THE WALKING DEAD #72
Same as every other month, this series continues to be worth following and is so briskly paced and sparsely worded that it's over almost immediately after you start reading it. Nonetheless, I'm still on board.
RESCUE #1 (ONE-SHOT)
Though not awful or anything, I fail to see the point in issuing this rather mediocre one-shot devoted to Pepper Potts and her Rescue armor. It doesn't tie in to IRON MAN 2 in any discernible way, so what was going on here? Miss this and you miss little.
ENTER THE HEROIC AGE #1 (ONE-SHOT)
After the avalanche of dour and over-long crossovers including CIVIL WAR, THE DEATH OF CAPTAIN AMERICA, SECRET INVASION, DARK REIGN and SIEGE, Marvel Comics now launches THE HEROIC AGE, in which they claim to be bringing things back to being fun and hopeful, in effect proving the narrative worthlessness of roughly four years of interconnected stories. (The CAPTAIN AMERICA stuff was by far the best of the whole dubious lot.) That kind of contempt for its audience is bad enough, but the opening volleys of this "new" direction failed to impress me in any way, which really saddens me because it brings back the Agents of ATLAS and does fuck-all with them. This one-shot contains five short pieces that serve as prologues to the upcoming AVENGERS ACADEMY (which is merely Marvel basically ripping off its own X-Men concept), AGENTS OF ATLAS, BLACK WIDOW, HAWKEYE & MOCKINGBIRD (aka Marvel's clone of the Green Arrow and Black Canary "rebel archer and his gal" dynamic) and Luke cage-fronted THUNDERBOLTS storylines, and there's nothing that interests me about any of them. Judging from what I read here, I will not be bothering with any of them, not even AGENTS OF ATLAS, which I enjoyed very much during its original run.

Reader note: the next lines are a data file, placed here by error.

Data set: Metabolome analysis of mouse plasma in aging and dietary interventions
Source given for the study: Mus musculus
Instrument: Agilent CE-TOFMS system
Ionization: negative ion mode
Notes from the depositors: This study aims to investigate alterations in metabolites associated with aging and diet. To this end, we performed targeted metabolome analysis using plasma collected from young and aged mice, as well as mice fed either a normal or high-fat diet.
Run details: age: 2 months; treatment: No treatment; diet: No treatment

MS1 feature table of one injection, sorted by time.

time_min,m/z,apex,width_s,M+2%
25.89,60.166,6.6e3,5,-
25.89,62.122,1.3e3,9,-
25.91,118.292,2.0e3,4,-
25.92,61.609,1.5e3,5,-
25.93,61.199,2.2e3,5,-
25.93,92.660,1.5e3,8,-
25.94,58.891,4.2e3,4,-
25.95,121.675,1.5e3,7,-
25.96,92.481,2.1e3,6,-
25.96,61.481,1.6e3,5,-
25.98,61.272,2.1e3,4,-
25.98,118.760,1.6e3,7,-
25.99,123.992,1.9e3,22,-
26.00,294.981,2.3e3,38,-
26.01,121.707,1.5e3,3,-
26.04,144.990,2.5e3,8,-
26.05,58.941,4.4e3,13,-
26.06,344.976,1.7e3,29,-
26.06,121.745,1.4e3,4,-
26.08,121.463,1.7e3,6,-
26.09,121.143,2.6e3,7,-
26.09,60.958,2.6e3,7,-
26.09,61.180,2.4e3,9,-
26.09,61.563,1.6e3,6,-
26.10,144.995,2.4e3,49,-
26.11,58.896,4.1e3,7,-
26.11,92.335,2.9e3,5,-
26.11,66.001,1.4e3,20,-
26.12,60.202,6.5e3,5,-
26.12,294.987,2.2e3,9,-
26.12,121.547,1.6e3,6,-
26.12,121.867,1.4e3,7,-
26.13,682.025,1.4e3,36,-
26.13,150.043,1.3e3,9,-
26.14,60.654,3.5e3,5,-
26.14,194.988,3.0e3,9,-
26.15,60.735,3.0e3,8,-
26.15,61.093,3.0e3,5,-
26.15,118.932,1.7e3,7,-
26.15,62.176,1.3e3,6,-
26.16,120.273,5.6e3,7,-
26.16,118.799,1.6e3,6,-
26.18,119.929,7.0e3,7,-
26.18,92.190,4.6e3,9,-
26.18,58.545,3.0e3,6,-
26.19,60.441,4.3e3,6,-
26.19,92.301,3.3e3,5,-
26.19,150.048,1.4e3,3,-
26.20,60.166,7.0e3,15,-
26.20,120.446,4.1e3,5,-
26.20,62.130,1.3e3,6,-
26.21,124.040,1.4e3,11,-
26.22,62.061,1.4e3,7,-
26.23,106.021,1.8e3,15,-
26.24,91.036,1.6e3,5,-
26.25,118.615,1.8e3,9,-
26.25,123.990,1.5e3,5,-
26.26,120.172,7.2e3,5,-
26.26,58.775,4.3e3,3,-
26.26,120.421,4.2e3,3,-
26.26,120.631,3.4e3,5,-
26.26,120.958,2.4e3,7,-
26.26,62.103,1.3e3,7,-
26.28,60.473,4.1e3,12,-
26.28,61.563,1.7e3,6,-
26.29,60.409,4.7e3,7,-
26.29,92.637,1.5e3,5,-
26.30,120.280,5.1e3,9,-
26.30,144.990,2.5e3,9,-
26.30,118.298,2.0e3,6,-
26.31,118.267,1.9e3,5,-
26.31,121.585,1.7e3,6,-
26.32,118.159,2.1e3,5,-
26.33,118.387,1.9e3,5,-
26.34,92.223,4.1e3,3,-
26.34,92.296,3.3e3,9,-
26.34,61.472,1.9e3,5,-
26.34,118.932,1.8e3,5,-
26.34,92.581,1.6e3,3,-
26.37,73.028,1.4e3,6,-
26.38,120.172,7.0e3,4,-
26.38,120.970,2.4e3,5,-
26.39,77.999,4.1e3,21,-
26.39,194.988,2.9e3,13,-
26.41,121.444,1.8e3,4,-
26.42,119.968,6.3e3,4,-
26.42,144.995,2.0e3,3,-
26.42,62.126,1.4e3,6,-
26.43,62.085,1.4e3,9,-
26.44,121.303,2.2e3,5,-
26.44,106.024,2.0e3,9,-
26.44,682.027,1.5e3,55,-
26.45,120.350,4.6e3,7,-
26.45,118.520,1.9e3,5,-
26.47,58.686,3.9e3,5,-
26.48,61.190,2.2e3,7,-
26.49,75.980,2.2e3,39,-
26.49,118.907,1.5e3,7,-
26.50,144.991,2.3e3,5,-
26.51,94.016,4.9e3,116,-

THE AVENGERS #1
*Sigh*...Yet another Avengers re-launch, this time featuring art that looked like John Romita Jr. phoned it in and a plot that's reads as a super-heroic ripoff of BACK TO THE FUTURE PART II. In a nutshell: Steve Rogers — no longer Captain America and now some kind of "cop of the world" after handing the shield over to Bucky — puts together one of the least interesting Avengers lineups on record, just as Kang the Conqueror arrives to inform them that their kids have fucked up the future and it's up to the Avengers to set things right. Ya know what? I just don't care how any of this turns out. For me, THE HEROIC AGE looks to be the latest cul-de-sac from the so-called House of Ideas, so I'll just stick to the FANTASTIC FOUR for my regular dose of the Marvel Universe soap opera and goings on and leave it at that. 'Nuff said, True Believers!
DAN DeCARLO'S JETTA
Comics archaeologist extraordinaire Craig Yoe brings us this charming hardcover collection and examination of legendary ARCHIE and "good girl" artist Dan DeCarlo's 1950's humorous sci-fi series that prefigured the similar Judy Jetson by a decade. Supplemented by a number of illustrations of the character by some current artists, JETTA chronicles the mis-adventures of the title character and her friends in a far-flung retro-future of the 21st century, and it's a far better reminder of when comics were fun than anything Marvel's feeble HEROIC AGE bullshit has to offer.